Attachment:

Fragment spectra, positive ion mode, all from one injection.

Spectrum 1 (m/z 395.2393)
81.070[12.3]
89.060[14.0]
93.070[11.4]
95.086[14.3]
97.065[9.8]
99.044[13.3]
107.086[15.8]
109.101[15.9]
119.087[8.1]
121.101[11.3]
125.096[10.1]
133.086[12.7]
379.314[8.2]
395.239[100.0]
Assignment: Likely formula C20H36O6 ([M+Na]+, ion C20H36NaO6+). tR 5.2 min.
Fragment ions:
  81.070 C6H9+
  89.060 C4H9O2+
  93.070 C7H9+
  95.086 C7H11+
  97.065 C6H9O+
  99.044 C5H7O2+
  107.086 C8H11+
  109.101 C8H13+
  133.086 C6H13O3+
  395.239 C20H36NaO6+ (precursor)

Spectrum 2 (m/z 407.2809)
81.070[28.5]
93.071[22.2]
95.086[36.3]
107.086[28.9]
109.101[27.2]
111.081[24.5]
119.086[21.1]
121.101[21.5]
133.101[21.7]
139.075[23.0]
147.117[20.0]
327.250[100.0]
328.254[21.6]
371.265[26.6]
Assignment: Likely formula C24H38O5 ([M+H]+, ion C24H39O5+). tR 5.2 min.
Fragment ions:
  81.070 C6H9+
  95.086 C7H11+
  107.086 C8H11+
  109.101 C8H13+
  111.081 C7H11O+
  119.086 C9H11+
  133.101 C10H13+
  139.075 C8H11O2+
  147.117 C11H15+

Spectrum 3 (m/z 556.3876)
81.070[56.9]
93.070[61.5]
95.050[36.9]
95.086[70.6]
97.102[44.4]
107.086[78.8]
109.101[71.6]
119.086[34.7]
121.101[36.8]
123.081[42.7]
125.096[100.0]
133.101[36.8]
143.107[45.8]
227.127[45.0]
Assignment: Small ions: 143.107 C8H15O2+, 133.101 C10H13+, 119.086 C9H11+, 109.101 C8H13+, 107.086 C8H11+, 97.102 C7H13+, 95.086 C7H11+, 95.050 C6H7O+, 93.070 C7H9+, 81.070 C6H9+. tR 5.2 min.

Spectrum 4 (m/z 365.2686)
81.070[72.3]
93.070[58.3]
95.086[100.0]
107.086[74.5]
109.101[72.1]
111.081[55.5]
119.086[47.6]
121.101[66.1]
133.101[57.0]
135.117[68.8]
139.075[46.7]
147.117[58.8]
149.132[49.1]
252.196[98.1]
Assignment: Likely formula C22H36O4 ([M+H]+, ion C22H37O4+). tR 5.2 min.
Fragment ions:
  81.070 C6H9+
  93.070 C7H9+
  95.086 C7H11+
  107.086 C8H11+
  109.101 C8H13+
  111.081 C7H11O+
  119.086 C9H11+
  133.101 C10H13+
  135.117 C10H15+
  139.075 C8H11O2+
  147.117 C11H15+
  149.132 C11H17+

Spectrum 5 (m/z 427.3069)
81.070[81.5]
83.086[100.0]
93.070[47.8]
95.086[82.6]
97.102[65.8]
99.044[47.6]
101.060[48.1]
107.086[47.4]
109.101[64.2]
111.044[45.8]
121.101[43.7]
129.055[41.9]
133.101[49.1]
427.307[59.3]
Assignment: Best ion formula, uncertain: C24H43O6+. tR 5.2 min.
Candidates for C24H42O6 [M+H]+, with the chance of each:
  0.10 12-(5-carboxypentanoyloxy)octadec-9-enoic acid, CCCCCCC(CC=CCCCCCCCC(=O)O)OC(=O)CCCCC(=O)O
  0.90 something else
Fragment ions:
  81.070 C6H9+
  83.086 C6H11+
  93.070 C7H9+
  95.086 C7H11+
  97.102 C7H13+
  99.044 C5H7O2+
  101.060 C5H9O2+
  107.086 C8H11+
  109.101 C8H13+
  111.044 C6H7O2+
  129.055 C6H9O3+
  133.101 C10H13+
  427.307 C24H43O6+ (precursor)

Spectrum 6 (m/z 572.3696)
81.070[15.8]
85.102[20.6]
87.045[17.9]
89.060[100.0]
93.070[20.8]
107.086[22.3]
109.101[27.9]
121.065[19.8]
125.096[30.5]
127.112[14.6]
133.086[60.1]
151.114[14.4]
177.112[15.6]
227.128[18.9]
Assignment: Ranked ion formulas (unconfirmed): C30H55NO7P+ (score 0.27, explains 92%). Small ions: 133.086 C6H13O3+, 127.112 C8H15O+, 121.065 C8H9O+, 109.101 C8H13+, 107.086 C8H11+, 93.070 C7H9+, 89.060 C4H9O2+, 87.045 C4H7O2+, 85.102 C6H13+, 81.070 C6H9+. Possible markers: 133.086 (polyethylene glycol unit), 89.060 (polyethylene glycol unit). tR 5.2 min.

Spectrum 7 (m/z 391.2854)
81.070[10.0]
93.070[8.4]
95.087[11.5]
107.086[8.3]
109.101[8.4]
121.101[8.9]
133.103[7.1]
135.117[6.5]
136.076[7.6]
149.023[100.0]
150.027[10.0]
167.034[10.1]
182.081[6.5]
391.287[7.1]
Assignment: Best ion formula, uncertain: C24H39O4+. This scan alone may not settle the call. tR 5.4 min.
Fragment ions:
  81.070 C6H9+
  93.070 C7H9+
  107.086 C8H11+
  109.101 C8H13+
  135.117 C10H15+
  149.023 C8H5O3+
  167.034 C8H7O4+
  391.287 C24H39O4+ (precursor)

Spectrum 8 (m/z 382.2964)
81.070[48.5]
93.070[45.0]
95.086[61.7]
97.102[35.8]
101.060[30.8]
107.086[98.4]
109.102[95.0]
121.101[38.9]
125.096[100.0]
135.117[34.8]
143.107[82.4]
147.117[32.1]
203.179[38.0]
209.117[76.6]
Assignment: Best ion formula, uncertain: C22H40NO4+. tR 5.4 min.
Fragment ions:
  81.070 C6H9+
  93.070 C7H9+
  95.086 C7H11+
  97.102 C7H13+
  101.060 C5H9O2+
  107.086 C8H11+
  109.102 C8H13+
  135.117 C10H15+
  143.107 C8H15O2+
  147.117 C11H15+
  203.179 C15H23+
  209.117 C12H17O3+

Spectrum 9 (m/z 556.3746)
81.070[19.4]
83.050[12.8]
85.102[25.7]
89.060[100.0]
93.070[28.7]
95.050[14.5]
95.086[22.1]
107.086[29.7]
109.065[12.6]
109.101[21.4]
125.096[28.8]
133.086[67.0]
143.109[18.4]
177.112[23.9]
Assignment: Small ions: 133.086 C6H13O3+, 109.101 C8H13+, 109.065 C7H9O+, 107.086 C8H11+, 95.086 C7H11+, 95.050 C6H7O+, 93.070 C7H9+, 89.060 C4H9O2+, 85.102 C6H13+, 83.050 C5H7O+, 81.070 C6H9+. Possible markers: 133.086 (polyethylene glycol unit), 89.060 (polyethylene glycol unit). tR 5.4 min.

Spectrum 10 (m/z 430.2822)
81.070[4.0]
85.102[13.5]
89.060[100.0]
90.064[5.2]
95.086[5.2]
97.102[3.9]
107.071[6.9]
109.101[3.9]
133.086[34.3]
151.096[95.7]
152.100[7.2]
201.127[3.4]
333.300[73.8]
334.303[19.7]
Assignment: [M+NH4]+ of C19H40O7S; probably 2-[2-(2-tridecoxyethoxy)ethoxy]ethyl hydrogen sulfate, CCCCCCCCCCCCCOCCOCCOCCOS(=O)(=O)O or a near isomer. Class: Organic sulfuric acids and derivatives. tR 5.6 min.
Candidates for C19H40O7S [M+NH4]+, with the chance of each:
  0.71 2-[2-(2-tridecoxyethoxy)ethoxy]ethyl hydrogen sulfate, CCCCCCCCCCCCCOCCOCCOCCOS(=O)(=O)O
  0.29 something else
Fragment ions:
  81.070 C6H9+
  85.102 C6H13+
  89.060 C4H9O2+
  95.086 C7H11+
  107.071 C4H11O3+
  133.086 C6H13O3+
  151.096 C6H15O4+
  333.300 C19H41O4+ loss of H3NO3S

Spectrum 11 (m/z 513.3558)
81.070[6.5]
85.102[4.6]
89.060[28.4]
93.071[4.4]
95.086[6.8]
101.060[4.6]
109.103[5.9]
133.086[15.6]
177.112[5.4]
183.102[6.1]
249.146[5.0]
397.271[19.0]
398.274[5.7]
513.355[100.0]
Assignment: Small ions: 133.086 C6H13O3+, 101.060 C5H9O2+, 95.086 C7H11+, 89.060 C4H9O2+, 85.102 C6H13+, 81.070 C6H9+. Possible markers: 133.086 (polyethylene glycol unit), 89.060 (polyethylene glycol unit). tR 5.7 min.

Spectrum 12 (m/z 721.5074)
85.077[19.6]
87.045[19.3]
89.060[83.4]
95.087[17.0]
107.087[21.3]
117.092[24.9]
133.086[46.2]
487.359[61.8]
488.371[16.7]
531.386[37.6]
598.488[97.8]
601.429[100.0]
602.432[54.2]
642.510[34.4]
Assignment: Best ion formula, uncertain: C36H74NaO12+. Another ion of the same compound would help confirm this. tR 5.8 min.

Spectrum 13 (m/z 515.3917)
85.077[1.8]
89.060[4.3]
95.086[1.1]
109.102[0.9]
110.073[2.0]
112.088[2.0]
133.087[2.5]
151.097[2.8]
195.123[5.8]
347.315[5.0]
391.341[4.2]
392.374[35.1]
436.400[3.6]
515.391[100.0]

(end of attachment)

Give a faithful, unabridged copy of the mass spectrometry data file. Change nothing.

Fragment spectra, positive ion mode, all from one injection.

Spectrum 1 (m/z 395.2393)
81.070[12.3]
89.060[14.0]
93.070[11.4]
95.086[14.3]
97.065[9.8]
99.044[13.3]
107.086[15.8]
109.101[15.9]
119.087[8.1]
121.101[11.3]
125.096[10.1]
133.086[12.7]
379.314[8.2]
395.239[100.0]
Assignment: Likely formula C20H36O6 ([M+Na]+, ion C20H36NaO6+). tR 5.2 min.
Fragment ions:
  81.070 C6H9+
  89.060 C4H9O2+
  93.070 C7H9+
  95.086 C7H11+
  97.065 C6H9O+
  99.044 C5H7O2+
  107.086 C8H11+
  109.101 C8H13+
  133.086 C6H13O3+
  395.239 C20H36NaO6+ (precursor)

Spectrum 2 (m/z 407.2809)
81.070[28.5]
93.071[22.2]
95.086[36.3]
107.086[28.9]
109.101[27.2]
111.081[24.5]
119.086[21.1]
121.101[21.5]
133.101[21.7]
139.075[23.0]
147.117[20.0]
327.250[100.0]
328.254[21.6]
371.265[26.6]
Assignment: Likely formula C24H38O5 ([M+H]+, ion C24H39O5+). tR 5.2 min.
Fragment ions:
  81.070 C6H9+
  95.086 C7H11+
  107.086 C8H11+
  109.101 C8H13+
  111.081 C7H11O+
  119.086 C9H11+
  133.101 C10H13+
  139.075 C8H11O2+
  147.117 C11H15+

Spectrum 3 (m/z 556.3876)
81.070[56.9]
93.070[61.5]
95.050[36.9]
95.086[70.6]
97.102[44.4]
107.086[78.8]
109.101[71.6]
119.086[34.7]
121.101[36.8]
123.081[42.7]
125.096[100.0]
133.101[36.8]
143.107[45.8]
227.127[45.0]
Assignment: Small ions: 143.107 C8H15O2+, 133.101 C10H13+, 119.086 C9H11+, 109.101 C8H13+, 107.086 C8H11+, 97.102 C7H13+, 95.086 C7H11+, 95.050 C6H7O+, 93.070 C7H9+, 81.070 C6H9+. tR 5.2 min.

Spectrum 4 (m/z 365.2686)
81.070[72.3]
93.070[58.3]
95.086[100.0]
107.086[74.5]
109.101[72.1]
111.081[55.5]
119.086[47.6]
121.101[66.1]
133.101[57.0]
135.117[68.8]
139.075[46.7]
147.117[58.8]
149.132[49.1]
252.196[98.1]
Assignment: Likely formula C22H36O4 ([M+H]+, ion C22H37O4+). tR 5.2 min.
Fragment ions:
  81.070 C6H9+
  93.070 C7H9+
  95.086 C7H11+
  107.086 C8H11+
  109.101 C8H13+
  111.081 C7H11O+
  119.086 C9H11+
  133.101 C10H13+
  135.117 C10H15+
  139.075 C8H11O2+
  147.117 C11H15+
  149.132 C11H17+

Spectrum 5 (m/z 427.3069)
81.070[81.5]
83.086[100.0]
93.070[47.8]
95.086[82.6]
97.102[65.8]
99.044[47.6]
101.060[48.1]
107.086[47.4]
109.101[64.2]
111.044[45.8]
121.101[43.7]
129.055[41.9]
133.101[49.1]
427.307[59.3]
Assignment: Best ion formula, uncertain: C24H43O6+. tR 5.2 min.
Candidates for C24H42O6 [M+H]+, with the chance of each:
  0.10 12-(5-carboxypentanoyloxy)octadec-9-enoic acid, CCCCCCC(CC=CCCCCCCCC(=O)O)OC(=O)CCCCC(=O)O
  0.90 something else
Fragment ions:
  81.070 C6H9+
  83.086 C6H11+
  93.070 C7H9+
  95.086 C7H11+
  97.102 C7H13+
  99.044 C5H7O2+
  101.060 C5H9O2+
  107.086 C8H11+
  109.101 C8H13+
  111.044 C6H7O2+
  129.055 C6H9O3+
  133.101 C10H13+
  427.307 C24H43O6+ (precursor)

Spectrum 6 (m/z 572.3696)
81.070[15.8]
85.102[20.6]
87.045[17.9]
89.060[100.0]
93.070[20.8]
107.086[22.3]
109.101[27.9]
121.065[19.8]
125.096[30.5]
127.112[14.6]
133.086[60.1]
151.114[14.4]
177.112[15.6]
227.128[18.9]
Assignment: Ranked ion formulas (unconfirmed): C30H55NO7P+ (score 0.27, explains 92%). Small ions: 133.086 C6H13O3+, 127.112 C8H15O+, 121.065 C8H9O+, 109.101 C8H13+, 107.086 C8H11+, 93.070 C7H9+, 89.060 C4H9O2+, 87.045 C4H7O2+, 85.102 C6H13+, 81.070 C6H9+. Possible markers: 133.086 (polyethylene glycol unit), 89.060 (polyethylene glycol unit). tR 5.2 min.

Spectrum 7 (m/z 391.2854)
81.070[10.0]
93.070[8.4]
95.087[11.5]
107.086[8.3]
109.101[8.4]
121.101[8.9]
133.103[7.1]
135.117[6.5]
136.076[7.6]
149.023[100.0]
150.027[10.0]
167.034[10.1]
182.081[6.5]
391.287[7.1]
Assignment: Best ion formula, uncertain: C24H39O4+. This scan alone may not settle the call. tR 5.4 min.
Fragment ions:
  81.070 C6H9+
  93.070 C7H9+
  107.086 C8H11+
  109.101 C8H13+
  135.117 C10H15+
  149.023 C8H5O3+
  167.034 C8H7O4+
  391.287 C24H39O4+ (precursor)

Spectrum 8 (m/z 382.2964)
81.070[48.5]
93.070[45.0]
95.086[61.7]
97.102[35.8]
101.060[30.8]
107.086[98.4]
109.102[95.0]
121.101[38.9]
125.096[100.0]
135.117[34.8]
143.107[82.4]
147.117[32.1]
203.179[38.0]
209.117[76.6]
Assignment: Best ion formula, uncertain: C22H40NO4+. tR 5.4 min.
Fragment ions:
  81.070 C6H9+
  93.070 C7H9+
  95.086 C7H11+
  97.102 C7H13+
  101.060 C5H9O2+
  107.086 C8H11+
  109.102 C8H13+
  135.117 C10H15+
  143.107 C8H15O2+
  147.117 C11H15+
  203.179 C15H23+
  209.117 C12H17O3+

Spectrum 9 (m/z 556.3746)
81.070[19.4]
83.050[12.8]
85.102[25.7]
89.060[100.0]
93.070[28.7]
95.050[14.5]
95.086[22.1]
107.086[29.7]
109.065[12.6]
109.101[21.4]
125.096[28.8]
133.086[67.0]
143.109[18.4]
177.112[23.9]
Assignment: Small ions: 133.086 C6H13O3+, 109.101 C8H13+, 109.065 C7H9O+, 107.086 C8H11+, 95.086 C7H11+, 95.050 C6H7O+, 93.070 C7H9+, 89.060 C4H9O2+, 85.102 C6H13+, 83.050 C5H7O+, 81.070 C6H9+. Possible markers: 133.086 (polyethylene glycol unit), 89.060 (polyethylene glycol unit). tR 5.4 min.

Spectrum 10 (m/z 430.2822)
81.070[4.0]
85.102[13.5]
89.060[100.0]
90.064[5.2]
95.086[5.2]
97.102[3.9]
107.071[6.9]
109.101[3.9]
133.086[34.3]
151.096[95.7]
152.100[7.2]
201.127[3.4]
333.300[73.8]
334.303[19.7]
Assignment: [M+NH4]+ of C19H40O7S; probably 2-[2-(2-tridecoxyethoxy)ethoxy]ethyl hydrogen sulfate, CCCCCCCCCCCCCOCCOCCOCCOS(=O)(=O)O or a near isomer. Class: Organic sulfuric acids and derivatives. tR 5.6 min.
Candidates for C19H40O7S [M+NH4]+, with the chance of each:
  0.71 2-[2-(2-tridecoxyethoxy)ethoxy]ethyl hydrogen sulfate, CCCCCCCCCCCCCOCCOCCOCCOS(=O)(=O)O
  0.29 something else
Fragment ions:
  81.070 C6H9+
  85.102 C6H13+
  89.060 C4H9O2+
  95.086 C7H11+
  107.071 C4H11O3+
  133.086 C6H13O3+
  151.096 C6H15O4+
  333.300 C19H41O4+ loss of H3NO3S

Spectrum 11 (m/z 513.3558)
81.070[6.5]
85.102[4.6]
89.060[28.4]
93.071[4.4]
95.086[6.8]
101.060[4.6]
109.103[5.9]
133.086[15.6]
177.112[5.4]
183.102[6.1]
249.146[5.0]
397.271[19.0]
398.274[5.7]
513.355[100.0]
Assignment: Small ions: 133.086 C6H13O3+, 101.060 C5H9O2+, 95.086 C7H11+, 89.060 C4H9O2+, 85.102 C6H13+, 81.070 C6H9+. Possible markers: 133.086 (polyethylene glycol unit), 89.060 (polyethylene glycol unit). tR 5.7 min.

Spectrum 12 (m/z 721.5074)
85.077[19.6]
87.045[19.3]
89.060[83.4]
95.087[17.0]
107.087[21.3]
117.092[24.9]
133.086[46.2]
487.359[61.8]
488.371[16.7]
531.386[37.6]
598.488[97.8]
601.429[100.0]
602.432[54.2]
642.510[34.4]
Assignment: Best ion formula, uncertain: C36H74NaO12+. Another ion of the same compound would help confirm this. tR 5.8 min.

Spectrum 13 (m/z 515.3917)
85.077[1.8]
89.060[4.3]
95.086[1.1]
109.102[0.9]
110.073[2.0]
112.088[2.0]
133.087[2.5]
151.097[2.8]
195.123[5.8]
347.315[5.0]
391.341[4.2]
392.374[35.1]
436.400[3.6]
515.391[100.0]